Tuesday, January 2, 2007

Waiting for another Saddam Hussein?

No light at the end of the tunnel

From The Statesman
ND Batra

The death by hanging of Saddam Hussein would not immediately provide the USA with any opportunity to win the hearts and minds of the people, especially in the Arab and Muslim world, unless the sectarian violence and insurgency were suppressed and peace returned to the streets. But that would be a long time coming.

About four years ago, Iraqis were violently catapulted from the tyranny of a ruthless dictator with the promise of freedom they had never heard of before; but instead they landed into the raging chaos of decentred street violence. If the American troops were to leave the country suddenly, as some misguided people in the USA want, Iraq would plunge into a black hole that human beings have never seen before, that would suck the whole of West Asia into it. The defused and random tyranny of the social disorder, when a social system breaks down, is worse than any other form of tyranny.

The removal of a tyrant does not mean the dawn of freedom.
Don’t expect that to happen in North Korea.
The world knew Saddam Hussein’s monstrous crimes, the torture chambers, the gassing of the Kurds, the disappearance and murder of hundreds of thousands of Iraqis buried in unmarked graves, and much worse, even the killing of his own two sons-in-law. When television repeatedly showed us in a glaring light the haggard, bedraggled, haunted, pitiable face of the captured Hussein that twisted and turned on command for examination for lice and saliva, we wondered, how did this man create the social apparatus, the machinery, and the network of collaborators that sustained his ministry of fear that lasted so long.

We need to understand how organised and systematic violence by the Sunni-dominated Baath Party under the dictates of one man subjugated Iraqis, most of whom are Shias, for more than three decades. How does tyranny perpetuate itself? Even though we saw pictures of the mutilated bodies of children, men and women, young and old, lying helter-skelter after they were gassed to asphyxiation, the ex-dictator was given the presumption of innocence until he was proven guilty.

Hussein’s crimes against his people were proven beyond a reasonable doubt. He could have been let go on the street or given up to his enemies and been done away with speedily, but that’s not the way justice should be done. Iraqis who lived in mortal fear of this man for such a long time succeeded in putting aside their anger, hatred and overpowering desire for revenge and allowed the conduct of a fair trial, which lasted for more than a year. The rights of an accused in the USA are enshrined and hallowed in the Bill of Rights, the greatest document ever written by the human mind, which is the ultimate source of American values, freedom of speech, freedom of religion and fair trial, all that is good about the USA, all that makes it a unique civilisation in the annals of mankind.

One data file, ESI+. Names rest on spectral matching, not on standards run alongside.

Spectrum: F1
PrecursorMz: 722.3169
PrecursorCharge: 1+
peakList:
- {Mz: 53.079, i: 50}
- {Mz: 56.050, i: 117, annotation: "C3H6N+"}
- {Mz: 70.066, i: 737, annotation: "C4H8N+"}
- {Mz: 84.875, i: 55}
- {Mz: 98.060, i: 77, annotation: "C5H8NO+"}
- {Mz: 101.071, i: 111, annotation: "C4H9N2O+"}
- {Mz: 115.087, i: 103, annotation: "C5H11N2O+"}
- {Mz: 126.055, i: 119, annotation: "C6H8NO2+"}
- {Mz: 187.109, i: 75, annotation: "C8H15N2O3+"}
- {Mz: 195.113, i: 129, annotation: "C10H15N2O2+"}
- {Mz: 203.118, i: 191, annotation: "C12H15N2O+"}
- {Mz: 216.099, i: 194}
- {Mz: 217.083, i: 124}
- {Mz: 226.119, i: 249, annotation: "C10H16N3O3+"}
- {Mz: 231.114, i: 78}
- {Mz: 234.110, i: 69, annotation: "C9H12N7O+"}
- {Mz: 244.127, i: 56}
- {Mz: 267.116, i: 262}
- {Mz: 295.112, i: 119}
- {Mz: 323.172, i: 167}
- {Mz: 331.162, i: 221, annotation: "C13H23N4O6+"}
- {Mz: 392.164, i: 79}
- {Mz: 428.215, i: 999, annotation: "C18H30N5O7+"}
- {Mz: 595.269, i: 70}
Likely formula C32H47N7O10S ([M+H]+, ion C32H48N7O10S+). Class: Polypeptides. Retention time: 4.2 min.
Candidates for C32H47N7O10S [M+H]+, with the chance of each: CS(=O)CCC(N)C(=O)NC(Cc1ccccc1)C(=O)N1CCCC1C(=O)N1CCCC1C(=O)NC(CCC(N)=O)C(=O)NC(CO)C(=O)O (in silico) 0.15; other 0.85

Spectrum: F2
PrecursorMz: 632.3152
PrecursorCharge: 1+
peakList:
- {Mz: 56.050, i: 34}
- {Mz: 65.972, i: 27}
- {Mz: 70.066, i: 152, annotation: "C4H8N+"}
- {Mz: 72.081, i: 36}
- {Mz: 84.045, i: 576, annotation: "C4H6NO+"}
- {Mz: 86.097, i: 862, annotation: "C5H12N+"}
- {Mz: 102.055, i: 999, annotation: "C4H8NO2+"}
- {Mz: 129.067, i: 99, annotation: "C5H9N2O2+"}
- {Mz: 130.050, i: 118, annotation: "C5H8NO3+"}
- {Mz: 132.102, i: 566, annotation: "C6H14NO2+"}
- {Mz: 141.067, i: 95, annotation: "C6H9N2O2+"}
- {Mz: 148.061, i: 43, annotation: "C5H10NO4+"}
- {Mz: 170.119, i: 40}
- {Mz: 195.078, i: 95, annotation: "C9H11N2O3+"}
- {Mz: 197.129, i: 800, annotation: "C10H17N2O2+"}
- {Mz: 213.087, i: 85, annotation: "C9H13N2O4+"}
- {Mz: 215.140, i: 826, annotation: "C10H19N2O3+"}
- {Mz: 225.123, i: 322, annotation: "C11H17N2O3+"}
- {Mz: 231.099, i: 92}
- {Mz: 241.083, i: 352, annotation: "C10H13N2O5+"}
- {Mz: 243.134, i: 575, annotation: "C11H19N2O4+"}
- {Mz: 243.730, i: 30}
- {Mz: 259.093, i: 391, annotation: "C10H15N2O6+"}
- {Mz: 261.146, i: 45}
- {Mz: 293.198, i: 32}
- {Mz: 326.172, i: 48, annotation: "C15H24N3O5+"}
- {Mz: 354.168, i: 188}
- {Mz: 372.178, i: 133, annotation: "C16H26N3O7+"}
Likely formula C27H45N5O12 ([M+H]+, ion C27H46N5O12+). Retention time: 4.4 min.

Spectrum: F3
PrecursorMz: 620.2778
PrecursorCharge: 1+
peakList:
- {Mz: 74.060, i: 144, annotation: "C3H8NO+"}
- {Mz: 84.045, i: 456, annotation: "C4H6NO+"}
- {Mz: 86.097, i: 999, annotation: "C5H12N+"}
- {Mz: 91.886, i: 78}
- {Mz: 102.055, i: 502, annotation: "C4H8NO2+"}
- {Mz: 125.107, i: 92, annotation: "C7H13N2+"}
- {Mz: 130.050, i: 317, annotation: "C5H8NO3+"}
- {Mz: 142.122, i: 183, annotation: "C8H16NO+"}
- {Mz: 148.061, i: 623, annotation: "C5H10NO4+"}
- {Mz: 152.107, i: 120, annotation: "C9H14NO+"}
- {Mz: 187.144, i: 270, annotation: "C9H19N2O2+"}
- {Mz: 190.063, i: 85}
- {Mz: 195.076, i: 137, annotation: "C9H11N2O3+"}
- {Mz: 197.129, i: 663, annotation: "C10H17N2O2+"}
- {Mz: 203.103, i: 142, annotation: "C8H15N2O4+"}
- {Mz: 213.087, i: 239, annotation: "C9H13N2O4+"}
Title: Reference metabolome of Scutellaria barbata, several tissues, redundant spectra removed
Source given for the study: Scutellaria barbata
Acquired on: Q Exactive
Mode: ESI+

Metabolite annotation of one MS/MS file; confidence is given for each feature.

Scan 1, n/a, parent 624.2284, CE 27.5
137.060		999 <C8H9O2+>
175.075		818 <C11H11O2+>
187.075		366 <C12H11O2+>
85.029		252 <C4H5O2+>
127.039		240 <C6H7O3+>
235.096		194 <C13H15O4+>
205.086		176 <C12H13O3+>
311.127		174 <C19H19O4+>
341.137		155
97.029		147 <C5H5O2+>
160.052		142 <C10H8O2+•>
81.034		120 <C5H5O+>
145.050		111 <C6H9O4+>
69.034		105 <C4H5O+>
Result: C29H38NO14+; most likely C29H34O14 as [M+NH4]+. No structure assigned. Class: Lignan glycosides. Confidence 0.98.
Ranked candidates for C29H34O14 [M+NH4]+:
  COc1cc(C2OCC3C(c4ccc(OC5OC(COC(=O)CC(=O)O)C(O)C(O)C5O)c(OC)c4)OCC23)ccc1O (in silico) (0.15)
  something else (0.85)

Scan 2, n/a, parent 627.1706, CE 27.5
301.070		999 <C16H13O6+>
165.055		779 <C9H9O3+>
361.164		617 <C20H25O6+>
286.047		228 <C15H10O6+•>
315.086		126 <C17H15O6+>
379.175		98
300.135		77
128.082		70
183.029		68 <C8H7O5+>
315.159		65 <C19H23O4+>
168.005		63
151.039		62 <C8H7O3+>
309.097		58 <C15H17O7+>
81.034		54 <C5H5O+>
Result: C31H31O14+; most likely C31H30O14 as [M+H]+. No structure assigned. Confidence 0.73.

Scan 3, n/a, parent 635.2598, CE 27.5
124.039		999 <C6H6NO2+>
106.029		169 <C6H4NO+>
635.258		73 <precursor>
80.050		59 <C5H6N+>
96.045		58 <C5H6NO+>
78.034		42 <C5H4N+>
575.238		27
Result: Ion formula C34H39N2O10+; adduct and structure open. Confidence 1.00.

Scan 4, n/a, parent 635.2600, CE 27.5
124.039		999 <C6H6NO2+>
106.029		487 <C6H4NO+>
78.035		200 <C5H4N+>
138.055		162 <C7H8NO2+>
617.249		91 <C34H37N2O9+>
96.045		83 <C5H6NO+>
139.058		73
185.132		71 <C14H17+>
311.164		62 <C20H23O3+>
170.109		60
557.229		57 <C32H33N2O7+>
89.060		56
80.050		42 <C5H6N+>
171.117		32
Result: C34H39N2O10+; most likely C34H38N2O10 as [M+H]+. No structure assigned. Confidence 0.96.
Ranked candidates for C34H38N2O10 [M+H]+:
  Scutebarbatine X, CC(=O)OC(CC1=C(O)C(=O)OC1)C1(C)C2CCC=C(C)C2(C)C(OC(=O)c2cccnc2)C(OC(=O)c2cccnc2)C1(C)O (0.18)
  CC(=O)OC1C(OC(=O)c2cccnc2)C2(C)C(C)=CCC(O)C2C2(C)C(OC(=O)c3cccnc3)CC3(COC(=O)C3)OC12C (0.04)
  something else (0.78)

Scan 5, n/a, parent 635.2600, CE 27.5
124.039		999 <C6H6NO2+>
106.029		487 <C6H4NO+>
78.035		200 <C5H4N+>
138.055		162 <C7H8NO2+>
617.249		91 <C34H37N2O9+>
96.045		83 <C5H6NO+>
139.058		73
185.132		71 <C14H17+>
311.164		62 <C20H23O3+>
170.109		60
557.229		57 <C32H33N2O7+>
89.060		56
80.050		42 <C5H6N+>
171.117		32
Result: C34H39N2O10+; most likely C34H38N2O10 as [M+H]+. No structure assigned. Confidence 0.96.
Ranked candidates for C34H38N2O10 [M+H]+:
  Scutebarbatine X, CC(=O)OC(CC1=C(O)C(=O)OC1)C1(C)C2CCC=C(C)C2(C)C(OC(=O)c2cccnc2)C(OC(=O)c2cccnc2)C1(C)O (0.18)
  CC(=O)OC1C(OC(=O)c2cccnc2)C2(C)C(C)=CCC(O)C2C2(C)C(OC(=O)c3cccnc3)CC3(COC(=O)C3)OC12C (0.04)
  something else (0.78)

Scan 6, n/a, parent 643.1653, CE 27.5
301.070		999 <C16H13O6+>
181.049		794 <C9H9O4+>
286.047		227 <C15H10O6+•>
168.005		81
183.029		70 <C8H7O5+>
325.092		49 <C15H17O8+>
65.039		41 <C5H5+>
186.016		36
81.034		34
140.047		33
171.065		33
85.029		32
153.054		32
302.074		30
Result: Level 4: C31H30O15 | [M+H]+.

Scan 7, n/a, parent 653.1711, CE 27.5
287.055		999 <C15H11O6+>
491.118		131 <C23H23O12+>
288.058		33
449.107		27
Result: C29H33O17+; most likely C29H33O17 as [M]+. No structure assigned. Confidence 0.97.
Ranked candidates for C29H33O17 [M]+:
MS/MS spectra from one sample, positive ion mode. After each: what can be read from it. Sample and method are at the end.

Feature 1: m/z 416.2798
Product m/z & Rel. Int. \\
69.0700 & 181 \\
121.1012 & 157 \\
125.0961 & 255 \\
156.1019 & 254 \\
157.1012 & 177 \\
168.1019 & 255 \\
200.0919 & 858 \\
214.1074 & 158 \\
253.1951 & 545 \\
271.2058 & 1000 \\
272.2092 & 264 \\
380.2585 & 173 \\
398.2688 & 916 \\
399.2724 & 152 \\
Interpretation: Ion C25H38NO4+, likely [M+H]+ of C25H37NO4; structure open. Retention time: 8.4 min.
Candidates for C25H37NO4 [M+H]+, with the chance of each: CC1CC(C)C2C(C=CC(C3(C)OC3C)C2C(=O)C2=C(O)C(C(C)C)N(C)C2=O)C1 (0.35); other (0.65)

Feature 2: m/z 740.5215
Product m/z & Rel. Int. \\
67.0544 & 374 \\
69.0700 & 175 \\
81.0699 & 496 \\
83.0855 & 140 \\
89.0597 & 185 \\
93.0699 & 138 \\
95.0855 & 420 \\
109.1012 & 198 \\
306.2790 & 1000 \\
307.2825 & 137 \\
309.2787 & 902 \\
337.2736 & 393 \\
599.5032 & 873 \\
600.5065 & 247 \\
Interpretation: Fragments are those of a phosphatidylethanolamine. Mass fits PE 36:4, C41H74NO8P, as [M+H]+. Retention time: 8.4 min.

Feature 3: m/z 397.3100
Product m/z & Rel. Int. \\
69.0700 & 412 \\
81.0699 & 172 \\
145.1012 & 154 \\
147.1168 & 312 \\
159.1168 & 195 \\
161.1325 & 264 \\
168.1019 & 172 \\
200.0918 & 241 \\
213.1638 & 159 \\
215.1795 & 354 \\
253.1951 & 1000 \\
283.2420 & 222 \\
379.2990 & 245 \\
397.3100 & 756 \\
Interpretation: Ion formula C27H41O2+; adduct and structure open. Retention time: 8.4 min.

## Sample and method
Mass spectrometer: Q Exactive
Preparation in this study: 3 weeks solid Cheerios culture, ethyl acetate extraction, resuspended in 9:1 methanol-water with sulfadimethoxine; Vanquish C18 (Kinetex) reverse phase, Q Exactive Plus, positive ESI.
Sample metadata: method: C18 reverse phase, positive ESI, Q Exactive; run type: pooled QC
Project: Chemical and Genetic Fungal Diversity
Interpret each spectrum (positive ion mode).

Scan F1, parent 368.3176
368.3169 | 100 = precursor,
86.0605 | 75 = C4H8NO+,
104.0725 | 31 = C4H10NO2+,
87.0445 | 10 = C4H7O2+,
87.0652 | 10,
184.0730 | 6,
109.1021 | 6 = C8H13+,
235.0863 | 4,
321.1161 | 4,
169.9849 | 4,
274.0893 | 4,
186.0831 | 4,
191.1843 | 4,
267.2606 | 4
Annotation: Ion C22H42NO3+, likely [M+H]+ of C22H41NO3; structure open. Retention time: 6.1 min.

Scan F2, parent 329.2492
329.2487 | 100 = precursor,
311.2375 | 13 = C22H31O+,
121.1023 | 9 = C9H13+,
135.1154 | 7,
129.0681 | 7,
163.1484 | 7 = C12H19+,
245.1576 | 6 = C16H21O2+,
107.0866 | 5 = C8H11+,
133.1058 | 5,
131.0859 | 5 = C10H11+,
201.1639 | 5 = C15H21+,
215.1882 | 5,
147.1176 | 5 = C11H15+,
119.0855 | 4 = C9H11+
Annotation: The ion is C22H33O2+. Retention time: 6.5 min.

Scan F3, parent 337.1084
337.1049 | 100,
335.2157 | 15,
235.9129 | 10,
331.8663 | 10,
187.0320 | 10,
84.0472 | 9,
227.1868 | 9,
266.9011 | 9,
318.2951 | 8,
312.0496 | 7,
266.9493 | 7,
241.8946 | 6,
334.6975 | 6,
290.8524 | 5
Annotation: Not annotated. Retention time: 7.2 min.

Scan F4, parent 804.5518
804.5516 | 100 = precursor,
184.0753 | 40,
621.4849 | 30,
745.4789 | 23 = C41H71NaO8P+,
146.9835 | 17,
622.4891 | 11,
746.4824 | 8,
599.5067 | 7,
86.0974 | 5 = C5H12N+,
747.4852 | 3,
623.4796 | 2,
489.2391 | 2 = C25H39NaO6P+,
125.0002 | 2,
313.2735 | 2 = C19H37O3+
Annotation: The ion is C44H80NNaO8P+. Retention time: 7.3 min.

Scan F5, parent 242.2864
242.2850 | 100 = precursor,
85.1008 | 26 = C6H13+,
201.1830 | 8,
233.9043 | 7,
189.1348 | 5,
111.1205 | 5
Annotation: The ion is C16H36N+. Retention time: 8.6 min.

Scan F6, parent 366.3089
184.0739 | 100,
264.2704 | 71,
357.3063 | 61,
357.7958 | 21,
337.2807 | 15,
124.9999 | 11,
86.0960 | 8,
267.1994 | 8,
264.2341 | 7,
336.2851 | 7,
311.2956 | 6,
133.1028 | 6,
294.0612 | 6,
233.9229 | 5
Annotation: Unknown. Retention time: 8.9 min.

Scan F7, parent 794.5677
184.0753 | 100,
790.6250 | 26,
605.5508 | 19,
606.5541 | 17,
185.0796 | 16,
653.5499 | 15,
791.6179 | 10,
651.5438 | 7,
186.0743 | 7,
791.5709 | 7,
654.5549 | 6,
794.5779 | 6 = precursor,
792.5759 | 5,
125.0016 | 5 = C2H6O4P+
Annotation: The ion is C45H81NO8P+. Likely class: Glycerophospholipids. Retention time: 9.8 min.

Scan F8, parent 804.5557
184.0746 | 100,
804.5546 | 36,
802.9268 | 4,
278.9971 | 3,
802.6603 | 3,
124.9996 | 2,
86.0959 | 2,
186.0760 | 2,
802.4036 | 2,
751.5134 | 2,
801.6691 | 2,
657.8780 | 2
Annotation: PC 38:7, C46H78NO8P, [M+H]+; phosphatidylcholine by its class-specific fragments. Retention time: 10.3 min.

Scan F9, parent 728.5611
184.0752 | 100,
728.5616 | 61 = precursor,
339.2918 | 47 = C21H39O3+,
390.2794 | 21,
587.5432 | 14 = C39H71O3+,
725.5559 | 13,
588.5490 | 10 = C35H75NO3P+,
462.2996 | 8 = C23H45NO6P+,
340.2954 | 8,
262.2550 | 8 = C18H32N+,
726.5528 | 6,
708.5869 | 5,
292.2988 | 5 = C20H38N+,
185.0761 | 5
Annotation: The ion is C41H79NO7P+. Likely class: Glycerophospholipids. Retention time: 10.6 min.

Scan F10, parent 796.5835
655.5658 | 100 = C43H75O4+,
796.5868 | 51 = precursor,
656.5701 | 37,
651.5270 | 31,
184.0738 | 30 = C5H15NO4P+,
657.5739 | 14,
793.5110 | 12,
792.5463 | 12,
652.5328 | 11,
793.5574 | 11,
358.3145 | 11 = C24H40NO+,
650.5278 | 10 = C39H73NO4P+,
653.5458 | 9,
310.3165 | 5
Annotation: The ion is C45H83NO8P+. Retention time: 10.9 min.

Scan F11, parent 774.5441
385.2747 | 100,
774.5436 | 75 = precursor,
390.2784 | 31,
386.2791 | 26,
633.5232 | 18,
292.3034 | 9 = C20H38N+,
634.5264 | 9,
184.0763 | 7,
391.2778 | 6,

It is only by judging the worst amongst us in a fair and open trial that we test our values, affirm our faith and renew ourselves as an open society. It was a fair trial, open to international scrutiny, conducted by Iraqis with the help of international jurists.A new era of transparency in Iraq based on the rule of law might open up one day; and as a corollary, a great challenge to closed West Asian societies based on absolutism showing them how life could be better for them under a different system.

Through Hussein’s trial, we might understand one day when more information is available on how he built such a durable one-man command-and-control system, the tyranny that lasted for decades, and which might have continued but for the intervention of an outside power. The trial based upon the rule of international law should be a warning so that in future, no one could abuse power without fear of punishment. And what is true of Iraq is also true of other countries where tyrants hold their sway.

While Saddam Hussein is dead and gone from the scene, daily violence and killings continue in Iraq.

There does not seem to be any light at the end of the tunnel.
But one cannot give up hope.
President George W Bush and Prime Minister Tony Blair would be judged by history whether they were justified in invading Iraq and if so why they failed to establish a new system that ensured law and order for the common people, whose need for security in the beginning weighed more than their hunger for freedom.
So would be judged American journalists and think-tankers who wrote volumes and uncritically supported the White House’s war against Iraq without foreseeing the consequences of the system breakdown; and UN’s oil-for-food underhand traders, who illegally enriched themselves while Iraqis suffered, and are now showing a holier than thou attitude.
Iraq’s tragedy is now a global responsibility.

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